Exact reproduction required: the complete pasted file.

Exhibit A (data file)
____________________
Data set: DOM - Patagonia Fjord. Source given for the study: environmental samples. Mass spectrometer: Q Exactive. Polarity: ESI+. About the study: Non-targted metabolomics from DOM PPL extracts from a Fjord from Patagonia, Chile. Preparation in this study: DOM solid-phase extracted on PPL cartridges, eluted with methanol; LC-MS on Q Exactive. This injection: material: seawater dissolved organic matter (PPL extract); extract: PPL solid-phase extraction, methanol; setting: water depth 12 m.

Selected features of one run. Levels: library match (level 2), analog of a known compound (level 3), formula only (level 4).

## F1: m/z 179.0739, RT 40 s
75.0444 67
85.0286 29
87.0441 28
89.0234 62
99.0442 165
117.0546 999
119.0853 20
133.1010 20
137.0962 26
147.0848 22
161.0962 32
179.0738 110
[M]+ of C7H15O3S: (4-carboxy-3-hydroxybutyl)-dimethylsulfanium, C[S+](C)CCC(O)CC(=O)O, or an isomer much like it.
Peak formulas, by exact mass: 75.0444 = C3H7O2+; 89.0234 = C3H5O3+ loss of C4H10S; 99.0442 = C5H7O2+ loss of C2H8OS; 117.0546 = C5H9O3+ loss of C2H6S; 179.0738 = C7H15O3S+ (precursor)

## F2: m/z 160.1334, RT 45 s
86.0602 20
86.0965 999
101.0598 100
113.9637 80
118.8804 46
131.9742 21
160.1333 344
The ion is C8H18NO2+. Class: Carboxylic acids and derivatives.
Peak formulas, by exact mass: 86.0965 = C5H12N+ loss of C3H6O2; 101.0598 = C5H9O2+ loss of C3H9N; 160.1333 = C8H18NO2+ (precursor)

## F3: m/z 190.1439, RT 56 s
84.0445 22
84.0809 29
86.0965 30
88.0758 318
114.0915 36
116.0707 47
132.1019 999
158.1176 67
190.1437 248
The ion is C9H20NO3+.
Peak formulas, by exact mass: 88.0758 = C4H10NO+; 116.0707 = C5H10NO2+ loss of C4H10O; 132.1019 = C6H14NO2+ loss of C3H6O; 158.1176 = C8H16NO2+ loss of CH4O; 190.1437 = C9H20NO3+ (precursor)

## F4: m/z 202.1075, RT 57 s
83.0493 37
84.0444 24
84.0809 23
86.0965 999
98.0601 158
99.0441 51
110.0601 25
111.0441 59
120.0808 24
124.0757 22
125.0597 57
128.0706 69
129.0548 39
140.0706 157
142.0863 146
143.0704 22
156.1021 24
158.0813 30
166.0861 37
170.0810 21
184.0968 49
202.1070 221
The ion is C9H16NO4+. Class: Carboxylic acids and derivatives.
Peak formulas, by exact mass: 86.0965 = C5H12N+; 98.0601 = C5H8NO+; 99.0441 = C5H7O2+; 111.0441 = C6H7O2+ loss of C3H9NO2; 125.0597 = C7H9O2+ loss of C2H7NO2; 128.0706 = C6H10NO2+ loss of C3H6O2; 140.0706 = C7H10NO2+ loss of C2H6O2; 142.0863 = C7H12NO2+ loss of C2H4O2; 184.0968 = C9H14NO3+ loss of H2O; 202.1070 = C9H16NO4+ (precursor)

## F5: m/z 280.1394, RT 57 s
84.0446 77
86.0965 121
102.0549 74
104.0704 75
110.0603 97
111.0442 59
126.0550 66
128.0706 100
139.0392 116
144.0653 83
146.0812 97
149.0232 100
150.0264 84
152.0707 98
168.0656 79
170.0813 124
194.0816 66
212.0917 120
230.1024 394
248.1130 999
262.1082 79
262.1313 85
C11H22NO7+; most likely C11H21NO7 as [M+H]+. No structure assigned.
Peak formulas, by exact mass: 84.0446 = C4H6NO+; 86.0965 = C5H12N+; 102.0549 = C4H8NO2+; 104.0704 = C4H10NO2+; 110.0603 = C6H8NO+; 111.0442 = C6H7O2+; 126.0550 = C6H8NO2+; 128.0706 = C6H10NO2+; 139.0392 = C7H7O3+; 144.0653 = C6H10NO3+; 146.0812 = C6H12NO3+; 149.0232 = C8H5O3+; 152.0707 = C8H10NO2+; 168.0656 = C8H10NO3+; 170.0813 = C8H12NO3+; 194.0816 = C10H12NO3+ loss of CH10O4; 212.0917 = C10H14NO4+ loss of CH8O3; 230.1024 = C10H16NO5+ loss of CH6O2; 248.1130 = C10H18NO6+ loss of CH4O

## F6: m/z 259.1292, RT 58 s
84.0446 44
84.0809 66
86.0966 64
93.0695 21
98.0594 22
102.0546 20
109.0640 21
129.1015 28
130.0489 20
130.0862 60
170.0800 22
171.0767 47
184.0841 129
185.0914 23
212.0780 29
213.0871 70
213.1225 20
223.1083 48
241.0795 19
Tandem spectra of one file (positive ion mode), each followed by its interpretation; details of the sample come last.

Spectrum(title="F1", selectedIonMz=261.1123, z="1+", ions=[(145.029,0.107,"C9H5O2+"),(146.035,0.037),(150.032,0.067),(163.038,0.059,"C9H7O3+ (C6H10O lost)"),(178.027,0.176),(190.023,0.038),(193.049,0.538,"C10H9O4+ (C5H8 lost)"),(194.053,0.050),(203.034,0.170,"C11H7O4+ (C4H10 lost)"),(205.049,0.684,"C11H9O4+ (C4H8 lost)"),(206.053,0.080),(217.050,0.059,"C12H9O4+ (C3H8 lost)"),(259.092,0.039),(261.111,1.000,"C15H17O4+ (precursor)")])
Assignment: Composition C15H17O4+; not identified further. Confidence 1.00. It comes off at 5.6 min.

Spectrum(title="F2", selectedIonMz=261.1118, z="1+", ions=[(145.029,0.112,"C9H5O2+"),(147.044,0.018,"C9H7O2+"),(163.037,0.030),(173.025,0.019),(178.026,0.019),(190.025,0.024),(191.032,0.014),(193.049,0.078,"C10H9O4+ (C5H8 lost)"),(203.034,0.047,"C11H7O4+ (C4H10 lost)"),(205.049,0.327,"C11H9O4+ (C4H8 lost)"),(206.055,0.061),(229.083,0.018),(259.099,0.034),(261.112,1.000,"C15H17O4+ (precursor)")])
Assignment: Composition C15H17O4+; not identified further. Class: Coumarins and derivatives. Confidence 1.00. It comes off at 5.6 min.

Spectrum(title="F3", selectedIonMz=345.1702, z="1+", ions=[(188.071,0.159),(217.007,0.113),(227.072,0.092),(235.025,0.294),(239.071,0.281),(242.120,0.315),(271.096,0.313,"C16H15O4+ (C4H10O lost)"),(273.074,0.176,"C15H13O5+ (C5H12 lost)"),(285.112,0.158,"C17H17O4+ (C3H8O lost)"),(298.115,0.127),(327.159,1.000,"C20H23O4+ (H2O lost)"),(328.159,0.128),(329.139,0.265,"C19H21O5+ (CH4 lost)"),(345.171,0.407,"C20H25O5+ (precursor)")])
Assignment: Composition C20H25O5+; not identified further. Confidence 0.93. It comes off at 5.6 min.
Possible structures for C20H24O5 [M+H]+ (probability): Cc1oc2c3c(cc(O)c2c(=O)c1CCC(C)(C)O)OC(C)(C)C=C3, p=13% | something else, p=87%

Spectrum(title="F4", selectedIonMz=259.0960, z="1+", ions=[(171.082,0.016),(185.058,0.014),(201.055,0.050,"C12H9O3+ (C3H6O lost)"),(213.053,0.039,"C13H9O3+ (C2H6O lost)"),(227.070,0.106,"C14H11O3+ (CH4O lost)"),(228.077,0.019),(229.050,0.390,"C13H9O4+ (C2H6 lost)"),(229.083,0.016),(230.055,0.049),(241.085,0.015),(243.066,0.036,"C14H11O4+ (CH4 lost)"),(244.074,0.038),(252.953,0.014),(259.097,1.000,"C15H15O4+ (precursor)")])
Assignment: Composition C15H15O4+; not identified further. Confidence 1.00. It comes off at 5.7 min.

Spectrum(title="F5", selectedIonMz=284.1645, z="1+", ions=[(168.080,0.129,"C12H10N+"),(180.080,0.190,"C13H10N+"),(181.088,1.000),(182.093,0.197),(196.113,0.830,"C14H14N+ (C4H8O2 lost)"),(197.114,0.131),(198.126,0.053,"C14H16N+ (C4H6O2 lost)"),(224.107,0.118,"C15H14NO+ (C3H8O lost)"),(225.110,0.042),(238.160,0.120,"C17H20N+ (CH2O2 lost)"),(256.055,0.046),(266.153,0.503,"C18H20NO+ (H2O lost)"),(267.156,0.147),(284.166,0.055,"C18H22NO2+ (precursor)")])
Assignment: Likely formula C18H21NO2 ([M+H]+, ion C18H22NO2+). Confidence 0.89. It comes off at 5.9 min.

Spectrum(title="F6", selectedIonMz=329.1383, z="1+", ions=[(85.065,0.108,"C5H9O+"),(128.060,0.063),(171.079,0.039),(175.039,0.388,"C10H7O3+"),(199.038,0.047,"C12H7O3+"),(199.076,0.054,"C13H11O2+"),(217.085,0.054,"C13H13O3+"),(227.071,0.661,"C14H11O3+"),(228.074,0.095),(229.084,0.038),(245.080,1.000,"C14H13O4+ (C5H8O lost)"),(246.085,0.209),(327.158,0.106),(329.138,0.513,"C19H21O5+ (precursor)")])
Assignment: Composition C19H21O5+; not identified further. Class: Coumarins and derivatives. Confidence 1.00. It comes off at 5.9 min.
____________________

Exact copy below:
Data set: DOM - Patagonia Fjord. Source given for the study: environmental samples. Mass spectrometer: Q Exactive. Polarity: ESI+. About the study: Non-targted metabolomics from DOM PPL extracts from a Fjord from Patagonia, Chile. Preparation in this study: DOM solid-phase extracted on PPL cartridges, eluted with methanol; LC-MS on Q Exactive. This injection: material: seawater dissolved organic matter (PPL extract); extract: PPL solid-phase extraction, methanol; setting: water depth 12 m.

Selected features of one run. Levels: library match (level 2), analog of a known compound (level 3), formula only (level 4).

## F1: m/z 179.0739, RT 40 s
75.0444 67
85.0286 29
87.0441 28
89.0234 62
99.0442 165
117.0546 999
119.0853 20
133.1010 20
137.0962 26
147.0848 22
161.0962 32
179.0738 110
[M]+ of C7H15O3S: (4-carboxy-3-hydroxybutyl)-dimethylsulfanium, C[S+](C)CCC(O)CC(=O)O, or an isomer much like it.
Peak formulas, by exact mass: 75.0444 = C3H7O2+; 89.0234 = C3H5O3+ loss of C4H10S; 99.0442 = C5H7O2+ loss of C2H8OS; 117.0546 = C5H9O3+ loss of C2H6S; 179.0738 = C7H15O3S+ (precursor)

## F2: m/z 160.1334, RT 45 s
86.0602 20
86.0965 999
101.0598 100
113.9637 80
118.8804 46
131.9742 21
160.1333 344
The ion is C8H18NO2+. Class: Carboxylic acids and derivatives.
Peak formulas, by exact mass: 86.0965 = C5H12N+ loss of C3H6O2; 101.0598 = C5H9O2+ loss of C3H9N; 160.1333 = C8H18NO2+ (precursor)

## F3: m/z 190.1439, RT 56 s
84.0445 22
84.0809 29
86.0965 30
88.0758 318
114.0915 36
116.0707 47
132.1019 999
158.1176 67
190.1437 248
The ion is C9H20NO3+.
Peak formulas, by exact mass: 88.0758 = C4H10NO+; 116.0707 = C5H10NO2+ loss of C4H10O; 132.1019 = C6H14NO2+ loss of C3H6O; 158.1176 = C8H16NO2+ loss of CH4O; 190.1437 = C9H20NO3+ (precursor)

## F4: m/z 202.1075, RT 57 s
83.0493 37
84.0444 24
84.0809 23
86.0965 999
98.0601 158
99.0441 51
110.0601 25
111.0441 59
120.0808 24
124.0757 22
125.0597 57
128.0706 69
129.0548 39
140.0706 157
142.0863 146
143.0704 22
156.1021 24
158.0813 30
166.0861 37
170.0810 21
184.0968 49
202.1070 221
The ion is C9H16NO4+. Class: Carboxylic acids and derivatives.
Peak formulas, by exact mass: 86.0965 = C5H12N+; 98.0601 = C5H8NO+; 99.0441 = C5H7O2+; 111.0441 = C6H7O2+ loss of C3H9NO2; 125.0597 = C7H9O2+ loss of C2H7NO2; 128.0706 = C6H10NO2+ loss of C3H6O2; 140.0706 = C7H10NO2+ loss of C2H6O2; 142.0863 = C7H12NO2+ loss of C2H4O2; 184.0968 = C9H14NO3+ loss of H2O; 202.1070 = C9H16NO4+ (precursor)

## F5: m/z 280.1394, RT 57 s
84.0446 77
86.0965 121
102.0549 74
104.0704 75
110.0603 97
111.0442 59
126.0550 66
128.0706 100
139.0392 116
144.0653 83
146.0812 97
149.0232 100
150.0264 84
152.0707 98
168.0656 79
170.0813 124
194.0816 66
212.0917 120
230.1024 394
248.1130 999
262.1082 79
262.1313 85
C11H22NO7+; most likely C11H21NO7 as [M+H]+. No structure assigned.
Peak formulas, by exact mass: 84.0446 = C4H6NO+; 86.0965 = C5H12N+; 102.0549 = C4H8NO2+; 104.0704 = C4H10NO2+; 110.0603 = C6H8NO+; 111.0442 = C6H7O2+; 126.0550 = C6H8NO2+; 128.0706 = C6H10NO2+; 139.0392 = C7H7O3+; 144.0653 = C6H10NO3+; 146.0812 = C6H12NO3+; 149.0232 = C8H5O3+; 152.0707 = C8H10NO2+; 168.0656 = C8H10NO3+; 170.0813 = C8H12NO3+; 194.0816 = C10H12NO3+ loss of CH10O4; 212.0917 = C10H14NO4+ loss of CH8O3; 230.1024 = C10H16NO5+ loss of CH6O2; 248.1130 = C10H18NO6+ loss of CH4O

## F6: m/z 259.1292, RT 58 s
84.0446 44
84.0809 66
86.0966 64
93.0695 21
98.0594 22
102.0546 20
109.0640 21
129.1015 28
130.0489 20
130.0862 60
170.0800 22
171.0767 47
184.0841 129
185.0914 23
212.0780 29
213.0871 70
213.1225 20
223.1083 48
241.0795 19
Tandem spectra of one file (positive ion mode), each followed by its interpretation; details of the sample come last.

Spectrum(title="F1", selectedIonMz=261.1123, z="1+", ions=[(145.029,0.107,"C9H5O2+"),(146.035,0.037),(150.032,0.067),(163.038,0.059,"C9H7O3+ (C6H10O lost)"),(178.027,0.176),(190.023,0.038),(193.049,0.538,"C10H9O4+ (C5H8 lost)"),(194.053,0.050),(203.034,0.170,"C11H7O4+ (C4H10 lost)"),(205.049,0.684,"C11H9O4+ (C4H8 lost)"),(206.053,0.080),(217.050,0.059,"C12H9O4+ (C3H8 lost)"),(259.092,0.039),(261.111,1.000,"C15H17O4+ (precursor)")])
Assignment: Composition C15H17O4+; not identified further. Confidence 1.00. It comes off at 5.6 min.

Spectrum(title="F2", selectedIonMz=261.1118, z="1+", ions=[(145.029,0.112,"C9H5O2+"),(147.044,0.018,"C9H7O2+"),(163.037,0.030),(173.025,0.019),(178.026,0.019),(190.025,0.024),(191.032,0.014),(193.049,0.078,"C10H9O4+ (C5H8 lost)"),(203.034,0.047,"C11H7O4+ (C4H10 lost)"),(205.049,0.327,"C11H9O4+ (C4H8 lost)"),(206.055,0.061),(229.083,0.018),(259.099,0.034),(261.112,1.000,"C15H17O4+ (precursor)")])
Assignment: Composition C15H17O4+; not identified further. Class: Coumarins and derivatives. Confidence 1.00. It comes off at 5.6 min.

Spectrum(title="F3", selectedIonMz=345.1702, z="1+", ions=[(188.071,0.159),(217.007,0.113),(227.072,0.092),(235.025,0.294),(239.071,0.281),(242.120,0.315),(271.096,0.313,"C16H15O4+ (C4H10O lost)"),(273.074,0.176,"C15H13O5+ (C5H12 lost)"),(285.112,0.158,"C17H17O4+ (C3H8O lost)"),(298.115,0.127),(327.159,1.000,"C20H23O4+ (H2O lost)"),(328.159,0.128),(329.139,0.265,"C19H21O5+ (CH4 lost)"),(345.171,0.407,"C20H25O5+ (precursor)")])
Assignment: Composition C20H25O5+; not identified further. Confidence 0.93. It comes off at 5.6 min.
Possible structures for C20H24O5 [M+H]+ (probability): Cc1oc2c3c(cc(O)c2c(=O)c1CCC(C)(C)O)OC(C)(C)C=C3, p=13% | something else, p=87%

Spectrum(title="F4", selectedIonMz=259.0960, z="1+", ions=[(171.082,0.016),(185.058,0.014),(201.055,0.050,"C12H9O3+ (C3H6O lost)"),(213.053,0.039,"C13H9O3+ (C2H6O lost)"),(227.070,0.106,"C14H11O3+ (CH4O lost)"),(228.077,0.019),(229.050,0.390,"C13H9O4+ (C2H6 lost)"),(229.083,0.016),(230.055,0.049),(241.085,0.015),(243.066,0.036,"C14H11O4+ (CH4 lost)"),(244.074,0.038),(252.953,0.014),(259.097,1.000,"C15H15O4+ (precursor)")])
Assignment: Composition C15H15O4+; not identified further. Confidence 1.00. It comes off at 5.7 min.

Spectrum(title="F5", selectedIonMz=284.1645, z="1+", ions=[(168.080,0.129,"C12H10N+"),(180.080,0.190,"C13H10N+"),(181.088,1.000),(182.093,0.197),(196.113,0.830,"C14H14N+ (C4H8O2 lost)"),(197.114,0.131),(198.126,0.053,"C14H16N+ (C4H6O2 lost)"),(224.107,0.118,"C15H14NO+ (C3H8O lost)"),(225.110,0.042),(238.160,0.120,"C17H20N+ (CH2O2 lost)"),(256.055,0.046),(266.153,0.503,"C18H20NO+ (H2O lost)"),(267.156,0.147),(284.166,0.055,"C18H22NO2+ (precursor)")])
Assignment: Likely formula C18H21NO2 ([M+H]+, ion C18H22NO2+). Confidence 0.89. It comes off at 5.9 min.

Spectrum(title="F6", selectedIonMz=329.1383, z="1+", ions=[(85.065,0.108,"C5H9O+"),(128.060,0.063),(171.079,0.039),(175.039,0.388,"C10H7O3+"),(199.038,0.047,"C12H7O3+"),(199.076,0.054,"C13H11O2+"),(217.085,0.054,"C13H13O3+"),(227.071,0.661,"C14H11O3+"),(228.074,0.095),(229.084,0.038),(245.080,1.000,"C14H13O4+ (C5H8O lost)"),(246.085,0.209),(327.158,0.106),(329.138,0.513,"C19H21O5+ (precursor)")])
Assignment: Composition C19H21O5+; not identified further. Class: Coumarins and derivatives. Confidence 1.00. It comes off at 5.9 min.